That claim, incidentally, that occasionally is brought forth by a spectator that he (or she) doesn’t know cards is just silly, because if they are literate – and most are (!) – they can read numbers and letters, and everyone in the civilized world recognizes a spade, a heart, a flower (club) and a diamond – so, is it that they don’t know? All these people want is attention, and I give it to them by replying, “Of course you do, you just didn’t know until now!” This inevitably causes a communicative laugh. But I am digressing…
Here is a small idea for the trick that occurred to me recently and that gives me that extra bit of confidence when classic forcing the JH.
Have the JH on top of the deck, immediately followed by the 10H.
Bring the two cards to the lower third, and hold break above them. Spread the cards between the hands trying to classic force the JH, BUT since you know that the 10H is following right after the JH, you have an extra leeway. When opening the spread a bit to make it easier for the spectator to take a card, spread both cards, so he can take one of two.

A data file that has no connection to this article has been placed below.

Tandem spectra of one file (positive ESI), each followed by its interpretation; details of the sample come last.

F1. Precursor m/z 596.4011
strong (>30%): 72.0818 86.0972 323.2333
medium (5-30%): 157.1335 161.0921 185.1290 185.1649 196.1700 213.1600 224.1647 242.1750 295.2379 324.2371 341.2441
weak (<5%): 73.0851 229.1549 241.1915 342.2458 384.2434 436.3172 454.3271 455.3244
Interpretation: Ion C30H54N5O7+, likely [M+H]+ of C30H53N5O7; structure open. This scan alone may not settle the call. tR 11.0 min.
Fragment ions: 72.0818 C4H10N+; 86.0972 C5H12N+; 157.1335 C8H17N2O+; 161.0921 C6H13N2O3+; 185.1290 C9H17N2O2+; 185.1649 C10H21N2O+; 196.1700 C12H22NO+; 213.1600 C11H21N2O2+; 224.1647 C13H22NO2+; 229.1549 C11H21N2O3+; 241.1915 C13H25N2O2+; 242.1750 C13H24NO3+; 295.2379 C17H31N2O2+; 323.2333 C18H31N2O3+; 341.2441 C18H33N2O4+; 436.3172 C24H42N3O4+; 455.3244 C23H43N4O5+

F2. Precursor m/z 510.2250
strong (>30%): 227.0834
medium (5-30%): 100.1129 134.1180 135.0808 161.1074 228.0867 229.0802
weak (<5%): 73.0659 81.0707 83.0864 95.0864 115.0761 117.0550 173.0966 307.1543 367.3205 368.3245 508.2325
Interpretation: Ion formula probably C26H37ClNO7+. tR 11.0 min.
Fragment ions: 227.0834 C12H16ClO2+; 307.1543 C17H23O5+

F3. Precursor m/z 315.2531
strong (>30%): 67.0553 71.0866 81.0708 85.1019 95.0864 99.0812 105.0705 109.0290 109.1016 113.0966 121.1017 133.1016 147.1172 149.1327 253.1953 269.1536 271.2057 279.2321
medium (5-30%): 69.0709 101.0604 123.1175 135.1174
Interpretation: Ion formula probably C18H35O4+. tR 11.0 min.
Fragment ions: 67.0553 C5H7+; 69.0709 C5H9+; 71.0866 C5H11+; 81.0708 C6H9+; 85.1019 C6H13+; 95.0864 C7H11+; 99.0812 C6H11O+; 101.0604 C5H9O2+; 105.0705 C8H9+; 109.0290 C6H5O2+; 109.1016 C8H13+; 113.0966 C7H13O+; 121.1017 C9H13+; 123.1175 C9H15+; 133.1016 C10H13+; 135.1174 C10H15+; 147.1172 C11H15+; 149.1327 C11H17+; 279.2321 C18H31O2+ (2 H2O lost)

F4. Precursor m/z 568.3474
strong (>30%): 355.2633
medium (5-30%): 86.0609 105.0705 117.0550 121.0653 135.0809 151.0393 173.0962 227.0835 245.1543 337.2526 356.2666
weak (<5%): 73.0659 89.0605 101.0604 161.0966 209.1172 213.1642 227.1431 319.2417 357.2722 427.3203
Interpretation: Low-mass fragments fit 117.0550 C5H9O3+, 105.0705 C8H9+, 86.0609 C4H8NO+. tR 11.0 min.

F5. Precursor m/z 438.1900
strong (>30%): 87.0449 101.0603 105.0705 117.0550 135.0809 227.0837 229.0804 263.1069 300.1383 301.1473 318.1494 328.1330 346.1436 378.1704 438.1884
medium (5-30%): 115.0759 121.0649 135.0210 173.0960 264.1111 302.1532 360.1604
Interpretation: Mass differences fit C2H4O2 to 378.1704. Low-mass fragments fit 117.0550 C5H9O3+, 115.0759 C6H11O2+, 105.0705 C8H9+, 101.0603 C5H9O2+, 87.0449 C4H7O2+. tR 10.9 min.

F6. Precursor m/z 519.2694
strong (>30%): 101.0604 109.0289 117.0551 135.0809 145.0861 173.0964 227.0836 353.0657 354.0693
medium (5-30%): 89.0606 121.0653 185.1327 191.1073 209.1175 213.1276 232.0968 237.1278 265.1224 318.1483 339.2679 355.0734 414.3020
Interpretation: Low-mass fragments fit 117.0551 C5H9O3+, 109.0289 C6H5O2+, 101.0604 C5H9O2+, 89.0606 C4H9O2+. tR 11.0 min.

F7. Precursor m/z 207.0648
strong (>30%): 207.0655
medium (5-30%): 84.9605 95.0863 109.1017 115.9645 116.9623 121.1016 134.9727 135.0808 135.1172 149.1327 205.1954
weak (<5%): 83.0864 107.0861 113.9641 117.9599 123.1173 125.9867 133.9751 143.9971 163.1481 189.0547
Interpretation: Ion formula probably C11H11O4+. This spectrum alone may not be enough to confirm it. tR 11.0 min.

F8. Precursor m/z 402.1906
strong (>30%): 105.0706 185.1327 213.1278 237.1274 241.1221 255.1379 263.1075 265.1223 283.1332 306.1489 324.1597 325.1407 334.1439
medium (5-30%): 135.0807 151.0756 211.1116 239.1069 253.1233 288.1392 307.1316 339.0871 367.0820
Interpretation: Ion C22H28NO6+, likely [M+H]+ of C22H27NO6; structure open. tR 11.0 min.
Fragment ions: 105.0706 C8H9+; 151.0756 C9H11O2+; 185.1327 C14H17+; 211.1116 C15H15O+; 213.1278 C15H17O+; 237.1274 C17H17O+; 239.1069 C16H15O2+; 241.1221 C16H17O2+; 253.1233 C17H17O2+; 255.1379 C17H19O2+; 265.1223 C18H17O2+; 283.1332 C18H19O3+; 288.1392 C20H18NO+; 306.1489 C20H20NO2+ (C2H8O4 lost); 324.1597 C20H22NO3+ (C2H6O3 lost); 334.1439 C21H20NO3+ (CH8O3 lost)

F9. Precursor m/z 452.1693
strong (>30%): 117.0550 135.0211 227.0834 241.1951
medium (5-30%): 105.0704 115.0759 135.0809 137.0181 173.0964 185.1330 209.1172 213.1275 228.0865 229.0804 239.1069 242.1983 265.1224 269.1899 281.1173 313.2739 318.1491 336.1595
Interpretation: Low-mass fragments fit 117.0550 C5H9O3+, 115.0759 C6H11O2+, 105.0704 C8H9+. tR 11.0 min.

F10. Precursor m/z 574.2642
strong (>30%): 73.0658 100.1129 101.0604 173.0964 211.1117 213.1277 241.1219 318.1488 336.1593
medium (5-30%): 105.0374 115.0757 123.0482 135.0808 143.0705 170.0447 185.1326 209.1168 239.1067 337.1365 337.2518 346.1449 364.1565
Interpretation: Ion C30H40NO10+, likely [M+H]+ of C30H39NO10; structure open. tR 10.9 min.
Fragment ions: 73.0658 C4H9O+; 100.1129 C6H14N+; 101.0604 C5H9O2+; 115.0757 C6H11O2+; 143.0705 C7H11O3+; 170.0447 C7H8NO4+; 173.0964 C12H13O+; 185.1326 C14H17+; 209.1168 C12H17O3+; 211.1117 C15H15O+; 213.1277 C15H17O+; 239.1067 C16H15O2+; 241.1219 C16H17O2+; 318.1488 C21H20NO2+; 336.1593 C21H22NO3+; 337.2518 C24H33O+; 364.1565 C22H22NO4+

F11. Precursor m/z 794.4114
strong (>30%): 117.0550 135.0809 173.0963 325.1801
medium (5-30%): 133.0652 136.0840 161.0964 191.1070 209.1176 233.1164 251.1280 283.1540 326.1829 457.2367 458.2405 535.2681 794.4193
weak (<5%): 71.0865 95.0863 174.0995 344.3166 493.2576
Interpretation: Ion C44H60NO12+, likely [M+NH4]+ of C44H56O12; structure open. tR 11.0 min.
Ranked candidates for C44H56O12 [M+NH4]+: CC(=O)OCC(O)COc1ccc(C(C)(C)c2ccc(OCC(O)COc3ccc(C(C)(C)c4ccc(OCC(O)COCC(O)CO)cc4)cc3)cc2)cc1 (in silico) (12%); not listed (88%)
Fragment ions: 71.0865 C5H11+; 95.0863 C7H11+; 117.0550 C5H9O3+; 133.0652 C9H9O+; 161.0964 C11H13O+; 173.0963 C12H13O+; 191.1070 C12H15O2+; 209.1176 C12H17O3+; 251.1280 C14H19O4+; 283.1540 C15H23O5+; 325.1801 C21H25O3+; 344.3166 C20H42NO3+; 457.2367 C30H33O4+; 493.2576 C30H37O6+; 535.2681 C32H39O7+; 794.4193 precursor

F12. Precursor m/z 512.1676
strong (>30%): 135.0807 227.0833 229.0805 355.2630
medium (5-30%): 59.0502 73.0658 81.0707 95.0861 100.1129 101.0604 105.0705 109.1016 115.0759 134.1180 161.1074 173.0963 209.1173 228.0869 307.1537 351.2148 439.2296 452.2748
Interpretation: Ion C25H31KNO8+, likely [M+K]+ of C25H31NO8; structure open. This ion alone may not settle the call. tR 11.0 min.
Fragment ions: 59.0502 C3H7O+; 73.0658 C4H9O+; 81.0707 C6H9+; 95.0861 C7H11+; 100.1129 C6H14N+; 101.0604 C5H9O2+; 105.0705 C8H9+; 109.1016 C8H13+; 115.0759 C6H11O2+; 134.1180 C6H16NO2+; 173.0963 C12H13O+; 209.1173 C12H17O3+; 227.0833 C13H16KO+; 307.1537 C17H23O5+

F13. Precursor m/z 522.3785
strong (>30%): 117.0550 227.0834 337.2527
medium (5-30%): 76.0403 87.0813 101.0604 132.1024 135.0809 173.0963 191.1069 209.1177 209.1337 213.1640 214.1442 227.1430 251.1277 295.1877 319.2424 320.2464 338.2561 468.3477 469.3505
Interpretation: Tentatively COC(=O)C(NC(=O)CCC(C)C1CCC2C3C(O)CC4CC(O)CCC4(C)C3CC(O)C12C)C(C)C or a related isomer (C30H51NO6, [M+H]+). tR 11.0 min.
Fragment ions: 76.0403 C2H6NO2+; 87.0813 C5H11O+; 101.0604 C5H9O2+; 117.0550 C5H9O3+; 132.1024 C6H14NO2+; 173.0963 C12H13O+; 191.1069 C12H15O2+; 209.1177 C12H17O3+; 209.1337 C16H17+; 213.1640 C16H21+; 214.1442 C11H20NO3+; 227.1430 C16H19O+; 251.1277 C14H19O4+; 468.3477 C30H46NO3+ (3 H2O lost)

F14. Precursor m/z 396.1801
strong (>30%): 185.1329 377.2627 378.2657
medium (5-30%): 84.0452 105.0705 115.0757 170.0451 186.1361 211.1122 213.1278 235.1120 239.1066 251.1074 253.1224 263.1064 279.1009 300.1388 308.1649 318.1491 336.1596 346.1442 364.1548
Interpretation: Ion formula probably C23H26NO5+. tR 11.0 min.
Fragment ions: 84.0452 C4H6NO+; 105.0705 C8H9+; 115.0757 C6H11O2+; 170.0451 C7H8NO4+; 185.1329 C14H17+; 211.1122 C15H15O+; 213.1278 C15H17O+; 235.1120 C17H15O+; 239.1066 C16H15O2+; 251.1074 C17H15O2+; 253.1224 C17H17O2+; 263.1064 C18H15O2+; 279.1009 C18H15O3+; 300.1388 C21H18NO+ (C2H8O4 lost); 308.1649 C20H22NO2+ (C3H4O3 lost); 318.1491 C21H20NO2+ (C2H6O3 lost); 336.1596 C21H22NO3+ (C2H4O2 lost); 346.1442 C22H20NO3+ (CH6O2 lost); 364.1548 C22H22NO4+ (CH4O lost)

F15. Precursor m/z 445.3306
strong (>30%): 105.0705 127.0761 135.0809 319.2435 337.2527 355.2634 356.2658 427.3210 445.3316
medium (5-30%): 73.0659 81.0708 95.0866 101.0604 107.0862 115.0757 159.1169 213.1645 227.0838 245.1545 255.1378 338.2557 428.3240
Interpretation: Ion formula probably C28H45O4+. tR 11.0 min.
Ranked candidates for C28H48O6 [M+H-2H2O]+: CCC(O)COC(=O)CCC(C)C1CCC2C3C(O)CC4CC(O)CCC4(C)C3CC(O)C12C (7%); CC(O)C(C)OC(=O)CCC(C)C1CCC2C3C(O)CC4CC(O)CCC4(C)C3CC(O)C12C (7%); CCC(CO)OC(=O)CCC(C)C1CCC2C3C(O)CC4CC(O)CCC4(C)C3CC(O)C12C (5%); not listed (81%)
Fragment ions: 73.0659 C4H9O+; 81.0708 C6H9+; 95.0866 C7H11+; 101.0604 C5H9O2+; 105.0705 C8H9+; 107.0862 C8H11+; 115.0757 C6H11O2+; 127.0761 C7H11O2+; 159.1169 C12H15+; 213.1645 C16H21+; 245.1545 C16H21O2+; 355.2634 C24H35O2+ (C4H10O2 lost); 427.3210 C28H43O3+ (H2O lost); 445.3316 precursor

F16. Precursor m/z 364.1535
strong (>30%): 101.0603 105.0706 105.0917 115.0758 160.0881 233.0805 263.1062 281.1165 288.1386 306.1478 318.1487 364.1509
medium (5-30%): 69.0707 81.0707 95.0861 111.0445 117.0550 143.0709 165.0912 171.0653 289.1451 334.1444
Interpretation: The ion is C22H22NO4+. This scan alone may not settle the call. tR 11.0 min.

Although this is just one card more, if you have ever tried the Classic Force you know that this little thing is an enormous help. When the spectator looks at the card, casually cut the other card to the top and if you are like me, who does not like taking risks, glimpse it to make sure you know which of the two he took (I use the “Top-card Riffle Glimpse” from Card College 1, in my opinion the very best top-card glimpse for magic). Obviously the trick word regardless of which one of the two is initially selected.
The Mathematics of Shuffling Cards
Here is a book that was published recently and that might interest some of you.
The Mathematics of Shuffling Cards, by Persi Diaconis and Jason Fulman, explores the mathematics behind the question of how many times a deck of cards should be shuffled for effective mixing, using shuffling techniques such as riffle, overhand, and table smooshing.